President Joe Biden hasn’t named his Air Force Secretary pick yet, or someone to serve as assistant secretary for space acquisition and integration. But when they arrive, they’ll need to hit the ground running.
Once a new Secretary is nominated, Deputy Assistant Secretary of the Air Force for Space Acquisition and Integration Shawn J. Barnes and other assistant secretaries will begin bringing them up to speed on the broad ideas needed to get through the confirmation process. Then once the new Secretary is approved and sworn in, they’ll receive more detail on the issues facing the Air Force and Space Force.
“There are no shortage of briefings and binders that are being prepared for incoming staff at all levels,” Barnes, who is performing the duties of the assistant secretary while the Air Force awaits a Senate-confirmed nominee, told reporters Jan. 27. “We’ve got some standing continuity documents that we would start from.”
He said his first priority at the moment is successfully bringing on those political appointees as more open positions are filled. That includes the Air Force Secretary, the assistant secretary for space acquisition and integration, and certain other USAF assistant secretary jobs, as well as some posts in the Office of the Secretary of Defense.
“We’ll need to keep them apprised of what’s going on and the work that this office has been doing,” Barnes said of the Air Staff.
Barnes won’t speculate on what priorities his Senate-confirmed successor might hold, but believes transferring space procurement responsibilities to a new acquisition executive will be their “no-fail mission.”
“I can’t have that transfer … and drop the ball,” he said.
Barnes hopes to pave the way for a smooth transition to a space acquisition executive in October 2022. Right now, development and purchases of space assets still fall under the Air Force procurement boss instead of a space-specific position. Congress created the new post despite pushback from some in the Air Force to keep all acquisition programs under one decision-maker.
“We’re working very closely with SAF/AQ to determine what sorts of capability and capacity that this office will need, in terms of people, in terms of facilities and networks and clearances and all those kinds of things, so that we can do that service acquisition executive job once that responsibility moves over,” he said.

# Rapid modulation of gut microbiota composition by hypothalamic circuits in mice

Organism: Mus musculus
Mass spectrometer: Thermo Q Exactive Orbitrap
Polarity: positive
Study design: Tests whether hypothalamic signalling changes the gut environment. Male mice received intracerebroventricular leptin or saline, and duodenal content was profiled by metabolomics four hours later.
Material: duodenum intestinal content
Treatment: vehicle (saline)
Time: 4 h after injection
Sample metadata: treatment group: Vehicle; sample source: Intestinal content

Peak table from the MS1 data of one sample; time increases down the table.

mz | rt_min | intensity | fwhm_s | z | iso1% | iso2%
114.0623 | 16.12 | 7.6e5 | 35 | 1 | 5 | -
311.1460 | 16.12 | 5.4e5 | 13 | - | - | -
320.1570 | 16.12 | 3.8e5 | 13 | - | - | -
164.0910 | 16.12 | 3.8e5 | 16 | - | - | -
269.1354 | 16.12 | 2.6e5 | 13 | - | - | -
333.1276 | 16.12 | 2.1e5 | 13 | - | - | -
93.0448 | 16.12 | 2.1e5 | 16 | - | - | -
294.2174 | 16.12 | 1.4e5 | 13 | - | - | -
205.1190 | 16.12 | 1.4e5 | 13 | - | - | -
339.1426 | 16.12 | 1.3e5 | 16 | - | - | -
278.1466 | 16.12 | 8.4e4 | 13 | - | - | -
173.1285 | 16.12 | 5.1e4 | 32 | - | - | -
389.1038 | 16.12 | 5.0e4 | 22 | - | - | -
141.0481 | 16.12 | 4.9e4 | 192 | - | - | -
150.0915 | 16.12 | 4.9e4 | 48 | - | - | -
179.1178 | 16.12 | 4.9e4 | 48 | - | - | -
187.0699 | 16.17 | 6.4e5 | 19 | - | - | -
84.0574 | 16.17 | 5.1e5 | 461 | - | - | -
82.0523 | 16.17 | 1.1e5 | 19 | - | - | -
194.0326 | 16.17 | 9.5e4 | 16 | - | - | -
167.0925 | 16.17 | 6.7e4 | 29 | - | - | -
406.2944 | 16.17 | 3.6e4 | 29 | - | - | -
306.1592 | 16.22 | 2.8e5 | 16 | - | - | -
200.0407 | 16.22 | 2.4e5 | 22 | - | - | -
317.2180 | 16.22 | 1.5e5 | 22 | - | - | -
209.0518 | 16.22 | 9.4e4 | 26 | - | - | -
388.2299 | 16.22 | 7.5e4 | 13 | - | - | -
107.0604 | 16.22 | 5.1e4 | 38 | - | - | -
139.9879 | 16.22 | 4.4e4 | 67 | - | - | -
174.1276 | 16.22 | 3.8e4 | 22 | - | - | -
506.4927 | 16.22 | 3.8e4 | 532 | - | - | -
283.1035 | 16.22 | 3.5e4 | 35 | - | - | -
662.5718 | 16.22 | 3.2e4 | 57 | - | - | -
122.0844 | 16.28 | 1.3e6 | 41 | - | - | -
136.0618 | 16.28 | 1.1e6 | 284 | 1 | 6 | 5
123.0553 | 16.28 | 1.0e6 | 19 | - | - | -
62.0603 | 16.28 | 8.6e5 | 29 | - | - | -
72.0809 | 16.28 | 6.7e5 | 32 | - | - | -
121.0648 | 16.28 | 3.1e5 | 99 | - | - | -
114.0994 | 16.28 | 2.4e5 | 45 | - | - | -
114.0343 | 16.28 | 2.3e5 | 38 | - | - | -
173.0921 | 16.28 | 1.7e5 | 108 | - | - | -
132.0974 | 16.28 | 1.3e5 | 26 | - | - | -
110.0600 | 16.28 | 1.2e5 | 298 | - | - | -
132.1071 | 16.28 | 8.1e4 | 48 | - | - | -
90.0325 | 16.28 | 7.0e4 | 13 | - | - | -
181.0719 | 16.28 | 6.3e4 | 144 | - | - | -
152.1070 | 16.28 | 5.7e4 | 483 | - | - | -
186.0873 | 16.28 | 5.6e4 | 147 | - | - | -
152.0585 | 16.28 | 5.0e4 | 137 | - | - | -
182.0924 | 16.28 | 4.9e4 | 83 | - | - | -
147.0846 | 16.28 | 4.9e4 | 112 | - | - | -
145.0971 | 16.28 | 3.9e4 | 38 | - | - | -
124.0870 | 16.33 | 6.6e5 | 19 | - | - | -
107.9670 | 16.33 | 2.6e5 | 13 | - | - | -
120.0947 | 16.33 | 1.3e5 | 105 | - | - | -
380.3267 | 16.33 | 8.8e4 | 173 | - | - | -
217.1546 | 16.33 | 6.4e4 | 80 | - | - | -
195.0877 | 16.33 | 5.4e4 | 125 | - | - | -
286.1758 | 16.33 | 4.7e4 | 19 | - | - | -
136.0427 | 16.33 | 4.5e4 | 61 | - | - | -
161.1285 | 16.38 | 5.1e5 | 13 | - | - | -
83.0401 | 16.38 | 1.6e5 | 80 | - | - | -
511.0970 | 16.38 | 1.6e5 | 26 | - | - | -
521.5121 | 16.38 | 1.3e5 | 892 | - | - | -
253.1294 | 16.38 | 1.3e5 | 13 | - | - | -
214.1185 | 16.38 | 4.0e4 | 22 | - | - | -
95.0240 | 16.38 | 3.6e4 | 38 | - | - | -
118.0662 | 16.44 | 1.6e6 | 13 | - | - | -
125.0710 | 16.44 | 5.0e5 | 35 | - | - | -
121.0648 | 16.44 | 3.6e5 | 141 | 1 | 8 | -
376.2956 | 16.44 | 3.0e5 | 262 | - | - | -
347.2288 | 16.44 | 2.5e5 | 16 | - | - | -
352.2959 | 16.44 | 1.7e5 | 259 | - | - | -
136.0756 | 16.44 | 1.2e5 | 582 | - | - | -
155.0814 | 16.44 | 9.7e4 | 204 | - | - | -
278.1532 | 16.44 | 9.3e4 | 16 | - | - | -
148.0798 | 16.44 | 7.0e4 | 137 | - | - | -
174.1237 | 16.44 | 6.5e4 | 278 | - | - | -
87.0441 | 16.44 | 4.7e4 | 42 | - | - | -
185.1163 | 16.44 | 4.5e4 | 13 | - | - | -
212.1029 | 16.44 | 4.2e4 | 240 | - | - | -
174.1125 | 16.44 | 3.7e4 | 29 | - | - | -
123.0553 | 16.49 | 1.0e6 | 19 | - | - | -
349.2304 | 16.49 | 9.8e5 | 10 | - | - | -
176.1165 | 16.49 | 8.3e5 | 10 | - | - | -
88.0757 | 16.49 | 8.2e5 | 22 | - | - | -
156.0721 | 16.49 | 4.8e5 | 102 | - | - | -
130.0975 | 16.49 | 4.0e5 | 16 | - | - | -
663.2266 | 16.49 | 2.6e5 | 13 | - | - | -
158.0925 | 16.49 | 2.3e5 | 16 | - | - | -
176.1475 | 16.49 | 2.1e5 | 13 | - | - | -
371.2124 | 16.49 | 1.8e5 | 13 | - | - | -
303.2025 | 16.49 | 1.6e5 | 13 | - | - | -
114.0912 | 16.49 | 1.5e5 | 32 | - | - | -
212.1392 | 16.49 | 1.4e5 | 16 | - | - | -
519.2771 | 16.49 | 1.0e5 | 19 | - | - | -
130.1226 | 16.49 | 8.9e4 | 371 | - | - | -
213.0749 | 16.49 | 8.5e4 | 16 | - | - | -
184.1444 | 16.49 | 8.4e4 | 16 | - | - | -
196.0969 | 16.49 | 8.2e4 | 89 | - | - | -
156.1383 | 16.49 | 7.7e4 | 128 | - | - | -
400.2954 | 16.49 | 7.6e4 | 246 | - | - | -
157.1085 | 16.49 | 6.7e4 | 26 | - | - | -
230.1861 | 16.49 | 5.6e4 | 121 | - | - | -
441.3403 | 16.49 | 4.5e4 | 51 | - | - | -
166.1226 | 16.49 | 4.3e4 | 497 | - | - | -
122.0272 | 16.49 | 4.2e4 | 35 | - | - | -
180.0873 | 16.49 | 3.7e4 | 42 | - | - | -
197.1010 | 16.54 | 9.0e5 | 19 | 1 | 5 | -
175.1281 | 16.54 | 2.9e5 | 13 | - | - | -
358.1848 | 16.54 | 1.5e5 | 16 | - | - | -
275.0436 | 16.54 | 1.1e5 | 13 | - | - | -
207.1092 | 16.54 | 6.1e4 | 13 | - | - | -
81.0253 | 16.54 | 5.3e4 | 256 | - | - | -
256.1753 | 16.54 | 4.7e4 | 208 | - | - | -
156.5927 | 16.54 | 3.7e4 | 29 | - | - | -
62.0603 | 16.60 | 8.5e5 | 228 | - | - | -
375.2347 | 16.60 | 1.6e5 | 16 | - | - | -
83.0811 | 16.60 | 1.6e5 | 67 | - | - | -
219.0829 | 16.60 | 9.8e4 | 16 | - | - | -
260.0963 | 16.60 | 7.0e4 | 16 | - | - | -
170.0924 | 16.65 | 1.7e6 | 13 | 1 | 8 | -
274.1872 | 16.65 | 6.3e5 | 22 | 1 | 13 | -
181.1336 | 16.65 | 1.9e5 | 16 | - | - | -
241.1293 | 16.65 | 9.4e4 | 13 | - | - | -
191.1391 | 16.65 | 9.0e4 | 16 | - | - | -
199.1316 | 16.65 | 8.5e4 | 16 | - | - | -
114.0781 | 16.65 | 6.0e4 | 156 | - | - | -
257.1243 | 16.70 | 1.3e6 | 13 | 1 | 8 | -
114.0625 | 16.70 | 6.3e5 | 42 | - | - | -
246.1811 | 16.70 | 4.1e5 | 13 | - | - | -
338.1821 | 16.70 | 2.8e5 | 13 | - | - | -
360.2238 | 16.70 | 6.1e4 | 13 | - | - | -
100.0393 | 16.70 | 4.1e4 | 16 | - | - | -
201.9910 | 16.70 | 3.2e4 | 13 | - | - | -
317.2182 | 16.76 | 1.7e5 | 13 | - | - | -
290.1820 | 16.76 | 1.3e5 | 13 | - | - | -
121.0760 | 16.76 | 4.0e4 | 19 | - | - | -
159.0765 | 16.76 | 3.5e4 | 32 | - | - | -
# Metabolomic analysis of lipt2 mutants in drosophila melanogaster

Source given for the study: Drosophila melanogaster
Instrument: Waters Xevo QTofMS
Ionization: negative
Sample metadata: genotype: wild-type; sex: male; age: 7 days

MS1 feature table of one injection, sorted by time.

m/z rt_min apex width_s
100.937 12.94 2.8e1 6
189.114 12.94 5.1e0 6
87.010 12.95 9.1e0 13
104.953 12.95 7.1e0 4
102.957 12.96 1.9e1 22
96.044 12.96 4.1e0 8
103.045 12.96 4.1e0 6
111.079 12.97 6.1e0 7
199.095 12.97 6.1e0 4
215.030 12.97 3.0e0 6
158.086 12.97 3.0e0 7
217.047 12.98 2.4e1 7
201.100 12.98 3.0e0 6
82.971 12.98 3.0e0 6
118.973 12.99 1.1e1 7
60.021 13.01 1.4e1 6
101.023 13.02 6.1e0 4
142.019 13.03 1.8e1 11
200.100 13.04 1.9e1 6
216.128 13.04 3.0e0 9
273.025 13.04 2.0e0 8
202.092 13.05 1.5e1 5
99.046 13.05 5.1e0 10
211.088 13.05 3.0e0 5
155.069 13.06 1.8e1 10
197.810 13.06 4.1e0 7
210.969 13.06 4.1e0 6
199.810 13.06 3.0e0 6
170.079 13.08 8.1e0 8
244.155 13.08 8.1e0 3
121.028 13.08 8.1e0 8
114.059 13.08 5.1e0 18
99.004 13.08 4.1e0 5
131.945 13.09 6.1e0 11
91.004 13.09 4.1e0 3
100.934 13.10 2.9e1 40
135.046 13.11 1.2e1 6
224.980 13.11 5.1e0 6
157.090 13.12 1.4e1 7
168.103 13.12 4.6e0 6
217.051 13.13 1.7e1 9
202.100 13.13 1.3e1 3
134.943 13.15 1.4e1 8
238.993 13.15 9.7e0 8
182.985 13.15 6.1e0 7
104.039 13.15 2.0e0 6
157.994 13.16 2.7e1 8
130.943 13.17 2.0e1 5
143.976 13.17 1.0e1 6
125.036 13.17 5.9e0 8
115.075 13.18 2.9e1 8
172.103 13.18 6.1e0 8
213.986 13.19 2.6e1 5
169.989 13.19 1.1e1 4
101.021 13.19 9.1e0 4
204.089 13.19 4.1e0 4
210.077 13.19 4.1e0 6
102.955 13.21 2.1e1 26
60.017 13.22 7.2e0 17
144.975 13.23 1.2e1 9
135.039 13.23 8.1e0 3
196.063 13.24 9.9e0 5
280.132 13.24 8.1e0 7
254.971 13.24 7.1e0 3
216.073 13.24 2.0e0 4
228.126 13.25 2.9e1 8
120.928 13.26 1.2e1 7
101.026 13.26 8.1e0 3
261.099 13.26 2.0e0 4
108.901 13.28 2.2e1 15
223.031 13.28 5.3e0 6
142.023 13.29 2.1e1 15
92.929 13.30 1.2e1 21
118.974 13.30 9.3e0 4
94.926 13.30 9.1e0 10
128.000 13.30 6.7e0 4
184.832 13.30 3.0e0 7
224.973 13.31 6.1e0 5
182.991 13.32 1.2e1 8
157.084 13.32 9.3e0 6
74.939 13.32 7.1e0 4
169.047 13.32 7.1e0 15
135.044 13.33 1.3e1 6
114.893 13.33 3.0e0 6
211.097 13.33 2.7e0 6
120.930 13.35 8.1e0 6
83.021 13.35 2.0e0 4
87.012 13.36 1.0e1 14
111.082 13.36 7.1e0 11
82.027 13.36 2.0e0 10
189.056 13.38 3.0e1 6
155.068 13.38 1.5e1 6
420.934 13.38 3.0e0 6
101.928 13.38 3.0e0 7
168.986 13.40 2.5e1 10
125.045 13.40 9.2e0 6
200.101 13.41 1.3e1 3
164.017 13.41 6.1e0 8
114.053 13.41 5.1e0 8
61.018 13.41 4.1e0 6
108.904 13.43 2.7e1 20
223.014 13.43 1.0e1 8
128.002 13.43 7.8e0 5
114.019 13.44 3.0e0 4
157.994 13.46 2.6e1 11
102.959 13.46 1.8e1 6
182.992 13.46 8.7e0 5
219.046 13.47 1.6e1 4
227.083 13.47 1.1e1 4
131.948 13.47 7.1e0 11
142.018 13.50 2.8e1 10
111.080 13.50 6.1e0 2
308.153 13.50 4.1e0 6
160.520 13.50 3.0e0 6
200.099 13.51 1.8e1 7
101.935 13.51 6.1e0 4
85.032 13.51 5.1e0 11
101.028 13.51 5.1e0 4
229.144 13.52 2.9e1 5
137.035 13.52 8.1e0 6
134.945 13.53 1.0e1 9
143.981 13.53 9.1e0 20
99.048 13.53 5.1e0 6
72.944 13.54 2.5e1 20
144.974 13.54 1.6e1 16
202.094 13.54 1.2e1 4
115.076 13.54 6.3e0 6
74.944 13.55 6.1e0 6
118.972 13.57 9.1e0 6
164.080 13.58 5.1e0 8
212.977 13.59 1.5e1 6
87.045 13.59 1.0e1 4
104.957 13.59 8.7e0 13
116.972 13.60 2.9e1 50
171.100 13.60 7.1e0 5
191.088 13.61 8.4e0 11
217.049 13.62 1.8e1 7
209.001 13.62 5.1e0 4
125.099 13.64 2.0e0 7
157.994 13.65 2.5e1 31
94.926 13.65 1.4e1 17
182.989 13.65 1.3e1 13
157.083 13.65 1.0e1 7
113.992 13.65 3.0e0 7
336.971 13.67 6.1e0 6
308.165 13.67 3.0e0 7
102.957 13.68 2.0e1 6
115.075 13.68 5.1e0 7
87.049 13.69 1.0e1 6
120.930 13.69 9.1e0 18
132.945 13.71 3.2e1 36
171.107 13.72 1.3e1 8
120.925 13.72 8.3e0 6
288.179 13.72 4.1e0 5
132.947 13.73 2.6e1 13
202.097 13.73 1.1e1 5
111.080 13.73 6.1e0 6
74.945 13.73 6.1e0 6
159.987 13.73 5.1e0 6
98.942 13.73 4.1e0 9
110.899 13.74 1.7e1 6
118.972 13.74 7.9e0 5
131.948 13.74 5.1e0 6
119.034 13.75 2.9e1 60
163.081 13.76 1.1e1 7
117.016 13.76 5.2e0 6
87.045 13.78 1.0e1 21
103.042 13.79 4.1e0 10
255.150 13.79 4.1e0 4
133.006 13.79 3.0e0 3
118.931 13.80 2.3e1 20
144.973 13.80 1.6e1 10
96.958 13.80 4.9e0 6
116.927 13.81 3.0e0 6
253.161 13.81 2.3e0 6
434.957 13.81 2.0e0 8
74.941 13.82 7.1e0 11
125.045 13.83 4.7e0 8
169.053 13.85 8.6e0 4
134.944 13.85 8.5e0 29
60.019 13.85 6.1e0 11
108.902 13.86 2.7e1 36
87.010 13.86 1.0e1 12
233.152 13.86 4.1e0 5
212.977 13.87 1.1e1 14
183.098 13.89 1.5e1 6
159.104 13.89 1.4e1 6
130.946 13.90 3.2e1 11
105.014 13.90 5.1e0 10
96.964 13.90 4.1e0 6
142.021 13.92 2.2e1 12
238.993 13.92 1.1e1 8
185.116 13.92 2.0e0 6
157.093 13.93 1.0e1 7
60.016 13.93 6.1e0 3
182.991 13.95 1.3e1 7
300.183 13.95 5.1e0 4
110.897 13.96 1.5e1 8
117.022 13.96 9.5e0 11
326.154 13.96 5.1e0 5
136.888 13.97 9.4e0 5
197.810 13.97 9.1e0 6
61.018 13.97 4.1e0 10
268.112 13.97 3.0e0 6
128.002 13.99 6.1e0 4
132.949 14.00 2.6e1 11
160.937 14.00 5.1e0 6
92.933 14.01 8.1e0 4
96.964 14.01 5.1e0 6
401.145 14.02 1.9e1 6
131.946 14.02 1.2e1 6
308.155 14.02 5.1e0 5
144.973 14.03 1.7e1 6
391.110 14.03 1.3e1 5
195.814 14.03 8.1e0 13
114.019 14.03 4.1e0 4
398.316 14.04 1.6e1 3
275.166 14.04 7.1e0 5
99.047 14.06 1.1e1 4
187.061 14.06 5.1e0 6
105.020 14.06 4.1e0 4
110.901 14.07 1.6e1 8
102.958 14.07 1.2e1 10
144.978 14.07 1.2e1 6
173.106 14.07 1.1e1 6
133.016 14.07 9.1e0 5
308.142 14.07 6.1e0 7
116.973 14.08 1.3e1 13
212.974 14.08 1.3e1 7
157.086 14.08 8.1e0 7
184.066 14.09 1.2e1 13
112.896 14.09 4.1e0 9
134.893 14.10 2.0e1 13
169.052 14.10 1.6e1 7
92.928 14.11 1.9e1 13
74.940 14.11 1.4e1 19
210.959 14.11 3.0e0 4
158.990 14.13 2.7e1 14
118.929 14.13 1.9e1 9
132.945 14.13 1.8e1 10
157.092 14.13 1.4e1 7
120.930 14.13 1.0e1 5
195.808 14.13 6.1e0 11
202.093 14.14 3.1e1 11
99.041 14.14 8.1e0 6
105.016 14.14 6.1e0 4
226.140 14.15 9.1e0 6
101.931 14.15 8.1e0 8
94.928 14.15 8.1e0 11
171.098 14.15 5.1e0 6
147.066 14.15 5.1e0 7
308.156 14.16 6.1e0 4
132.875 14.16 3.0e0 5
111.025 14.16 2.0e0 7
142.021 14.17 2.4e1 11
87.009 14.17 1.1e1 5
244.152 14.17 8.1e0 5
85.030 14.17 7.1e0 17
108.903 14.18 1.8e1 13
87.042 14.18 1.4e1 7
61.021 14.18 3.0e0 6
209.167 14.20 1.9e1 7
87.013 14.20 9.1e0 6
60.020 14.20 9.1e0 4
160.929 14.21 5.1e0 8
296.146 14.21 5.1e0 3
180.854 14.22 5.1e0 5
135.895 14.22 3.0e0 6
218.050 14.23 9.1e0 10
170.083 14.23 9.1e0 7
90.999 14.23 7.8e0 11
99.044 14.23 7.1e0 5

They are likewise considering what authorities and relationships the assistant secretary will need to work best with commercial companies driving to a boom in new space innovation, as well as ally and partner countries.
“Fundamentally, that integration has a similar theme, which is we’re trying to expand on our overall set of capabilities that we can call on, whether that’s a service that we purchase, or it’s a service that we rely on by an ally,” Barnes said. The specifics of how you would do that with a commercial company is very different than the specifics of how you would do that with a close ally.”
The Air Force’s space integration team will also inherit the work of finishing ongoing and future acquisition and personnel reports to Congress, including one detailing the space aspects of broader procurement reforms underway in DOD.
“I have started to work with the folks in the [Pentagon acquisition and sustainment office] on this,” Barnes said. “We’re working with [the Air Force acquisition branch] and we’ll work with the Space Force to pull that together. I do not see it as a significant hurdle to be able to accomplish that report in the timeframe that’s required—I believe it was mid-May.”
Barnes told reporters in December he would continue doing the top job “into the May timeframe” as well, though Biden could nominate someone to take over before then.
“If the administration nominates and [the] Senate confirms someone earlier, there will be no one happier than me, and I can move into the deputy position by being the deputy, and not being both the deputy and performing the duties of [assistant secretary],” he said.